I do think online contexts are important settings for adolescent and adult identity development. Just because someone is an adult does not mean they know who they are. Humans are constantly evolving and so are our identities. There was a point in the article where I connected to what the author said. In “Who am I Online?” it is stated that “The research showed that individuals in ethnic minorities tended to emphasize cultural aspects in their online self-presentation” (Wängqvist & Frisén, pg.12). I connected with this because growing up I did not talk about my Hispanic identity to my friends at school. I went to a predominantly white school from K-12. There were very few Hispanics at my school so I did not have people to bond with over my Hispanic identity. Instead I did it online. I actually had one of my closest friends in high school say “Wait your Hispanic?” She thought I was white the whole time I went to school with her until I told her I knew Spanish. I now realize how important online contexts like Facebook (where I only have my family) was an important setting for me to explore my identity. It was until Facebook where I could openly talk about my Hispanic identity where I explored and claimed my Hispanic identity. Without Facebook, I feel like I would have ignored that part of my identity. It is weird that I felt comfortable sharing the Hispanic food I ate, Hispanic music I listened to, and writing posts in Spanish only on Facebook. In my school setting I did not but on my online setting I could since my friends were not on Facebook. The article talked about how even adolescents identifying with a sexual minority felt like they could talk about it only in an online context (Wängqvist & Frisén, pg.11). This goes to show you that online contexts help adolescents and adults like me develop their identities.
Another aspect of digital identity I found interesting was in the TEDtalk video when Alec Couros said that the “Age of forgetting was over.” We can see this every day in the news. There have been many celebrities, politicians, and normal people canceled over what they have said in the past on their online settings. Racist and sexist posts have been found by people and recovered even if they are from 10 years ago. They are spread all over the internet and ruin a person’s reputation. In 2018, Roseanne Barr from the show named “The Conners” was fired over her racist tweets. The age of forgetting is definitely over. People found her tweets and spread them all over the internet until she got fired. People are getting fired and canceled from old posts and it feels like it happens every day. In a way, it is good because it is holding people accountable for their past digital identity but then again people can change and evolve their digital identity. Employers might take it more seriously to view a person’s digital identity before they hire them so they do not have to deal with the controversy when it is eventually found out. Also, it teaches us nothing goes away on the internet and part of our digital identity is being careful about what we post and not to be a jerk in our online settings.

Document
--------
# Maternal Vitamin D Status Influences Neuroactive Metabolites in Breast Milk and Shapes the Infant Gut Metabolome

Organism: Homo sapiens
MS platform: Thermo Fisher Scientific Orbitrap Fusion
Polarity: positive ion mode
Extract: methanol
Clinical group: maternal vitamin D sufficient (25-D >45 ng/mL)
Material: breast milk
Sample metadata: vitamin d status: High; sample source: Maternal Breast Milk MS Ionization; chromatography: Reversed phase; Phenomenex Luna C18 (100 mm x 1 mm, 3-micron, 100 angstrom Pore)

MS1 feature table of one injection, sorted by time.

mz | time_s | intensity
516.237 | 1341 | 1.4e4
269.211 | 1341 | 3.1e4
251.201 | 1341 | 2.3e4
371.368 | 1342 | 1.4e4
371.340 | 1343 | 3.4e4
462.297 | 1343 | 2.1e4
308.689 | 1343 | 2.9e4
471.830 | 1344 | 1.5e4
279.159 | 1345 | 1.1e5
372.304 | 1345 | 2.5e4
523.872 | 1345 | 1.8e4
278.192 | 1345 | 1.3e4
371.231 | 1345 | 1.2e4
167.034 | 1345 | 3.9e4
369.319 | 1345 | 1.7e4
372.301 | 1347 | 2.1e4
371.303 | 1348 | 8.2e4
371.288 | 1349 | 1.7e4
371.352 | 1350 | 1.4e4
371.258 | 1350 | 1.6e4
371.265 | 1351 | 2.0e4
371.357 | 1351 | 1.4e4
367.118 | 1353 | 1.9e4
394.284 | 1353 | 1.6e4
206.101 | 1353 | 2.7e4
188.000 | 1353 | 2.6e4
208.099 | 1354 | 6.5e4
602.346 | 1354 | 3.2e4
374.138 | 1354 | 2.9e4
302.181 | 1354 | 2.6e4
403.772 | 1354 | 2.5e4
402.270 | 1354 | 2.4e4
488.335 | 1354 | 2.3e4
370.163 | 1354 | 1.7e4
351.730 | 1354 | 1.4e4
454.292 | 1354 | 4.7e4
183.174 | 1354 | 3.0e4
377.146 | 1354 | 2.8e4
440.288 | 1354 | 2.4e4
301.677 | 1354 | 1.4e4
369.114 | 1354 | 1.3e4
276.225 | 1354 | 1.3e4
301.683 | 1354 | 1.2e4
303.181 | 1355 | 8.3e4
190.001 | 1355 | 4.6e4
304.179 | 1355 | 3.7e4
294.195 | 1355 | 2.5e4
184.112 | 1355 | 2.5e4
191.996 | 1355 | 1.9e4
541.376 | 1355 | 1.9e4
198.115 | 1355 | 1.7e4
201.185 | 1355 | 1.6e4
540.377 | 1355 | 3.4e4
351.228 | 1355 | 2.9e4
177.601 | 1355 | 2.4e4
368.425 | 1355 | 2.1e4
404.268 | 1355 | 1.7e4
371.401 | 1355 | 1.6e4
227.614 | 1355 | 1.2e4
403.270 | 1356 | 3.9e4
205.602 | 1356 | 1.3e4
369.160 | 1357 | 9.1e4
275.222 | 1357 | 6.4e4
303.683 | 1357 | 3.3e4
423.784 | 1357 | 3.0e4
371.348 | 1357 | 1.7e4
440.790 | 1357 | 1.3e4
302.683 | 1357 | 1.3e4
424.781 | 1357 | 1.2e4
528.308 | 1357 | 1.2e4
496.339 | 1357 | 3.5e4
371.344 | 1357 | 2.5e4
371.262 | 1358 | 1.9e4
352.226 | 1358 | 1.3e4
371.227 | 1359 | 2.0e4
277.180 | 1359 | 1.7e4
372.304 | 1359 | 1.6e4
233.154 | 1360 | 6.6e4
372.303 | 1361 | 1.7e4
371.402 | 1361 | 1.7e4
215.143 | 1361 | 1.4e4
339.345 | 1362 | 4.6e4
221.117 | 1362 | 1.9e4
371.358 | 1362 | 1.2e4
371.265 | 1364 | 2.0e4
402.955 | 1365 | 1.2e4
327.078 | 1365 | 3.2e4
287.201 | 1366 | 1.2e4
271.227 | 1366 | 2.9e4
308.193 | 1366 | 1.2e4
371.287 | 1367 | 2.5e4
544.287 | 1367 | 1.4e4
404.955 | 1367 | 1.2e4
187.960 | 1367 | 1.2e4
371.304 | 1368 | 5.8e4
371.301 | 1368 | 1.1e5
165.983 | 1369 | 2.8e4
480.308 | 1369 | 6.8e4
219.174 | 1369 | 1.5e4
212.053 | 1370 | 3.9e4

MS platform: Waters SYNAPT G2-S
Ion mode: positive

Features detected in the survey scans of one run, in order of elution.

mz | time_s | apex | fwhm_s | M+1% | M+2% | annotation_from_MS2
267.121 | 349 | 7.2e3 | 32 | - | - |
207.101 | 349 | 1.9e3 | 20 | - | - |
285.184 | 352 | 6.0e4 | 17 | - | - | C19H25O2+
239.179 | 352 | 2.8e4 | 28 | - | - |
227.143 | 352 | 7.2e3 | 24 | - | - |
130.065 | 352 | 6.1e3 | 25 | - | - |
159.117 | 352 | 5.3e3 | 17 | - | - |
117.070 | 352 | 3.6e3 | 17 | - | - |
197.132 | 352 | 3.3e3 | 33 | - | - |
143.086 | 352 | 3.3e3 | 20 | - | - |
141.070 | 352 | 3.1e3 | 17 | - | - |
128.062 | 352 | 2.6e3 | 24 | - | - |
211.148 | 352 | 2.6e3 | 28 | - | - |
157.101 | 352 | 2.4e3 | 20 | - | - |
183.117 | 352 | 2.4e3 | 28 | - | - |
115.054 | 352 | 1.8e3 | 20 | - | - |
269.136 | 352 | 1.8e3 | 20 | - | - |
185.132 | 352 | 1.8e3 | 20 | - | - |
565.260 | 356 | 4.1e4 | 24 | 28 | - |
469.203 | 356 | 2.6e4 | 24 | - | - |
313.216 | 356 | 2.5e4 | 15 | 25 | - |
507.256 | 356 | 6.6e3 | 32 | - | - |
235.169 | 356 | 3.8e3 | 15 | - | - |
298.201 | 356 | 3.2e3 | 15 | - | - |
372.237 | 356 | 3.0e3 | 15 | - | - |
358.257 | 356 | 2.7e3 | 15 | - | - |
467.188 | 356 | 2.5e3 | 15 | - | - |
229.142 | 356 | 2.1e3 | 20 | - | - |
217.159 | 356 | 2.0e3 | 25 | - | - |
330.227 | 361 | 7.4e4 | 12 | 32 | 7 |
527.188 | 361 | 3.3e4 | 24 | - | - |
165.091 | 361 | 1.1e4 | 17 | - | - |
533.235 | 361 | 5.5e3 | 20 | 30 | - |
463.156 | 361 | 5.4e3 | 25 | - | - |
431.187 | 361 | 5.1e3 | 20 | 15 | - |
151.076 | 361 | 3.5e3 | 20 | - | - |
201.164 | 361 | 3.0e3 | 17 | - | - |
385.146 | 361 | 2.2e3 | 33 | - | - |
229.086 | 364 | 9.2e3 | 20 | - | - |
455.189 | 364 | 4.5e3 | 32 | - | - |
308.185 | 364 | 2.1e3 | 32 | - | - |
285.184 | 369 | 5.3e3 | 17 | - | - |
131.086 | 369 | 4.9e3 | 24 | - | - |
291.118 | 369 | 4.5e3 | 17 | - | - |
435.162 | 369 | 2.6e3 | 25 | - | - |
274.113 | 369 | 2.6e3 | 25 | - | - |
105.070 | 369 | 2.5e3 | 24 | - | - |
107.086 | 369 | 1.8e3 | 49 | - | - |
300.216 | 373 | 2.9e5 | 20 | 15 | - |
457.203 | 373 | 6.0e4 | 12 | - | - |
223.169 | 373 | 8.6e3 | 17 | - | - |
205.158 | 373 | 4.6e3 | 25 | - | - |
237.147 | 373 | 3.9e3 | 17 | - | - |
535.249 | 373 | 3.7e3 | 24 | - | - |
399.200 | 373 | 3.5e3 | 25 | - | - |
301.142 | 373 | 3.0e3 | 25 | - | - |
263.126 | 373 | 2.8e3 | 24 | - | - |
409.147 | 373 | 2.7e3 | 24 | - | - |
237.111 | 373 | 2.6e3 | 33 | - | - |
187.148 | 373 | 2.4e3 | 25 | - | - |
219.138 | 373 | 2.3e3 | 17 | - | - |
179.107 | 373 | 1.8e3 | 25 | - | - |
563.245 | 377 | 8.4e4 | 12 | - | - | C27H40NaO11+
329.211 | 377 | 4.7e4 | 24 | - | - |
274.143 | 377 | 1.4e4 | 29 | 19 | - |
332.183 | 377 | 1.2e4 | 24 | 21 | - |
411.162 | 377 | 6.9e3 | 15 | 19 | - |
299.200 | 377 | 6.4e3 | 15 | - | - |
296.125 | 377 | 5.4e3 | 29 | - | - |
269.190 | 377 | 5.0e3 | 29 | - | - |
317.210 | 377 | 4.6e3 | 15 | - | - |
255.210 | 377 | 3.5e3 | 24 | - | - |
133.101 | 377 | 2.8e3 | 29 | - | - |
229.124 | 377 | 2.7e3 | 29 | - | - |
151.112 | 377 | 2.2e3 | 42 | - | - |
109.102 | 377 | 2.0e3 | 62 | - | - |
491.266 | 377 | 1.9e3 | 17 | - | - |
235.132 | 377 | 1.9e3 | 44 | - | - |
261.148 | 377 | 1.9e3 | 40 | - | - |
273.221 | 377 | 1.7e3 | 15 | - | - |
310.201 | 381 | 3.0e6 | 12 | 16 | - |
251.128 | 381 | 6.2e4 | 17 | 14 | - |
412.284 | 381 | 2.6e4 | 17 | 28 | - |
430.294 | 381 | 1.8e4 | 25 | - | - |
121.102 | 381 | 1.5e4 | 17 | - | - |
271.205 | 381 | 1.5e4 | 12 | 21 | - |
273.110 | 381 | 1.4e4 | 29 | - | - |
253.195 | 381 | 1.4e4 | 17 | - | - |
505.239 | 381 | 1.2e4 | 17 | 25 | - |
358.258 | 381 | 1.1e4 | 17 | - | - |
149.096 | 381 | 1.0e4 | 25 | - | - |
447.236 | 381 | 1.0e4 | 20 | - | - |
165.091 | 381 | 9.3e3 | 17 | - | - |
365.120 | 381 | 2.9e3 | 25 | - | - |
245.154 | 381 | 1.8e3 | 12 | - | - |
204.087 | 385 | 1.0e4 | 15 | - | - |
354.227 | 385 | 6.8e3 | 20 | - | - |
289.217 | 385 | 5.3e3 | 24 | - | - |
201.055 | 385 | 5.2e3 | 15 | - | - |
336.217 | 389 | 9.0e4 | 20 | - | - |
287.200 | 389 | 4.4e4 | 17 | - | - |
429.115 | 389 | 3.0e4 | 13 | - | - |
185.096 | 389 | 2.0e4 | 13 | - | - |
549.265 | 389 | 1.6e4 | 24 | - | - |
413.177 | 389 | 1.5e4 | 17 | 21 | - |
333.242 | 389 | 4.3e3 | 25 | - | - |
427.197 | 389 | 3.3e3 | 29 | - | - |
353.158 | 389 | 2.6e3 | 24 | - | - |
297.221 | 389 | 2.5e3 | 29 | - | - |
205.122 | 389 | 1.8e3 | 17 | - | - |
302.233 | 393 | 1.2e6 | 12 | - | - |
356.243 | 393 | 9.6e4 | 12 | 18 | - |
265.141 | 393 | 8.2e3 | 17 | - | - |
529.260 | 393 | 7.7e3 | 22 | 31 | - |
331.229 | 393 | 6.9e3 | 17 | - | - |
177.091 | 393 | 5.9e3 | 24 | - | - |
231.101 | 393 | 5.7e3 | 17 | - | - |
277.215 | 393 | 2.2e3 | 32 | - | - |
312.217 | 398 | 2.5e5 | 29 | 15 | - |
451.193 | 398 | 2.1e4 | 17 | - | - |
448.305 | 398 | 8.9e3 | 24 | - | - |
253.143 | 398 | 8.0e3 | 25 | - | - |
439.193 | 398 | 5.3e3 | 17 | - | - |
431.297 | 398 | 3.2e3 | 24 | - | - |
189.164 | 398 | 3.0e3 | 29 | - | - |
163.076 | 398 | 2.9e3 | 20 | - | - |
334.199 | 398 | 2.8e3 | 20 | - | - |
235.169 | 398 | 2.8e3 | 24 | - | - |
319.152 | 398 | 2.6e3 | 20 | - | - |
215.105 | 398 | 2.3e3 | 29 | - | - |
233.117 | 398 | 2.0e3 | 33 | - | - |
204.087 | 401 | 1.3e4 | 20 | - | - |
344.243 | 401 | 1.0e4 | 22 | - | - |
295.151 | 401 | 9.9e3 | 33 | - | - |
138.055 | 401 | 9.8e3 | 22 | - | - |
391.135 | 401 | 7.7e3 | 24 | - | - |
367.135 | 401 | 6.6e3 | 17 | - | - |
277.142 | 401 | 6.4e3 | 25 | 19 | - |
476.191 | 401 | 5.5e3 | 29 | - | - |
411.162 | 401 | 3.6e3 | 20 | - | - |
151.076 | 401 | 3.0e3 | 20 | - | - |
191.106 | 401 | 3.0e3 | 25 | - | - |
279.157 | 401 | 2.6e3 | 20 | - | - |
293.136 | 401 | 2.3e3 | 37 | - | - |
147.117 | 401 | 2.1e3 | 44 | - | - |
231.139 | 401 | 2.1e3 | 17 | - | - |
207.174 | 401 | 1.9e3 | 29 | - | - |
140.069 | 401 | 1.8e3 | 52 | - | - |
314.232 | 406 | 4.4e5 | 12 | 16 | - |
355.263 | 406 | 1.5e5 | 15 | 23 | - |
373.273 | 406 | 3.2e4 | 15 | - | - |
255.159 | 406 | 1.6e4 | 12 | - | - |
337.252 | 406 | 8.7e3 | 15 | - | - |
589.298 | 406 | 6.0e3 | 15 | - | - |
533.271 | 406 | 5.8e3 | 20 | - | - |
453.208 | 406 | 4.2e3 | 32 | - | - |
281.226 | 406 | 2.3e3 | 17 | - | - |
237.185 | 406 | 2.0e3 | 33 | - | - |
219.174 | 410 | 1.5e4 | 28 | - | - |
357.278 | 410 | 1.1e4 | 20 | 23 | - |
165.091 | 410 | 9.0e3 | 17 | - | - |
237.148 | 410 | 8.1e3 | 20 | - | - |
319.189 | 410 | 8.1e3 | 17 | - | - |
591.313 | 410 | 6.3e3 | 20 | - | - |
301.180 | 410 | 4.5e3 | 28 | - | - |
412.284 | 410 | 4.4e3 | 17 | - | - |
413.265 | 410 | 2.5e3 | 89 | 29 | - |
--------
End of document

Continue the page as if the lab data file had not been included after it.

I think that social networks impact learning through digital identity formation because it allows for communication and collaboration. In “Digital identity formation…” it says that “Studies showed that SNSs support educational activities by allowing interaction, collaboration, active participation, critical thinking, information and resource sharing” (Bozkurt & Tu, 2016, pg. 162). In high school, when there was a group project the first thing we did was give each other our Snapchat. It was how we interacted and collaborated while we made the project. We would ask each other questions about what we needed to do and what we needed to get done. Someone would always answer and it was nice to have a place to talk when class time was not enough time to get things set up and done. We all had our digital identities on Snapchat but we used Snapchat in a professional way. I still have people on my Snapchat from group projects even if we were not friends. We would share links to our resources and touch daily on what we needed to get done. Snapchat did a better job of keeping us on track as a group than the teacher did.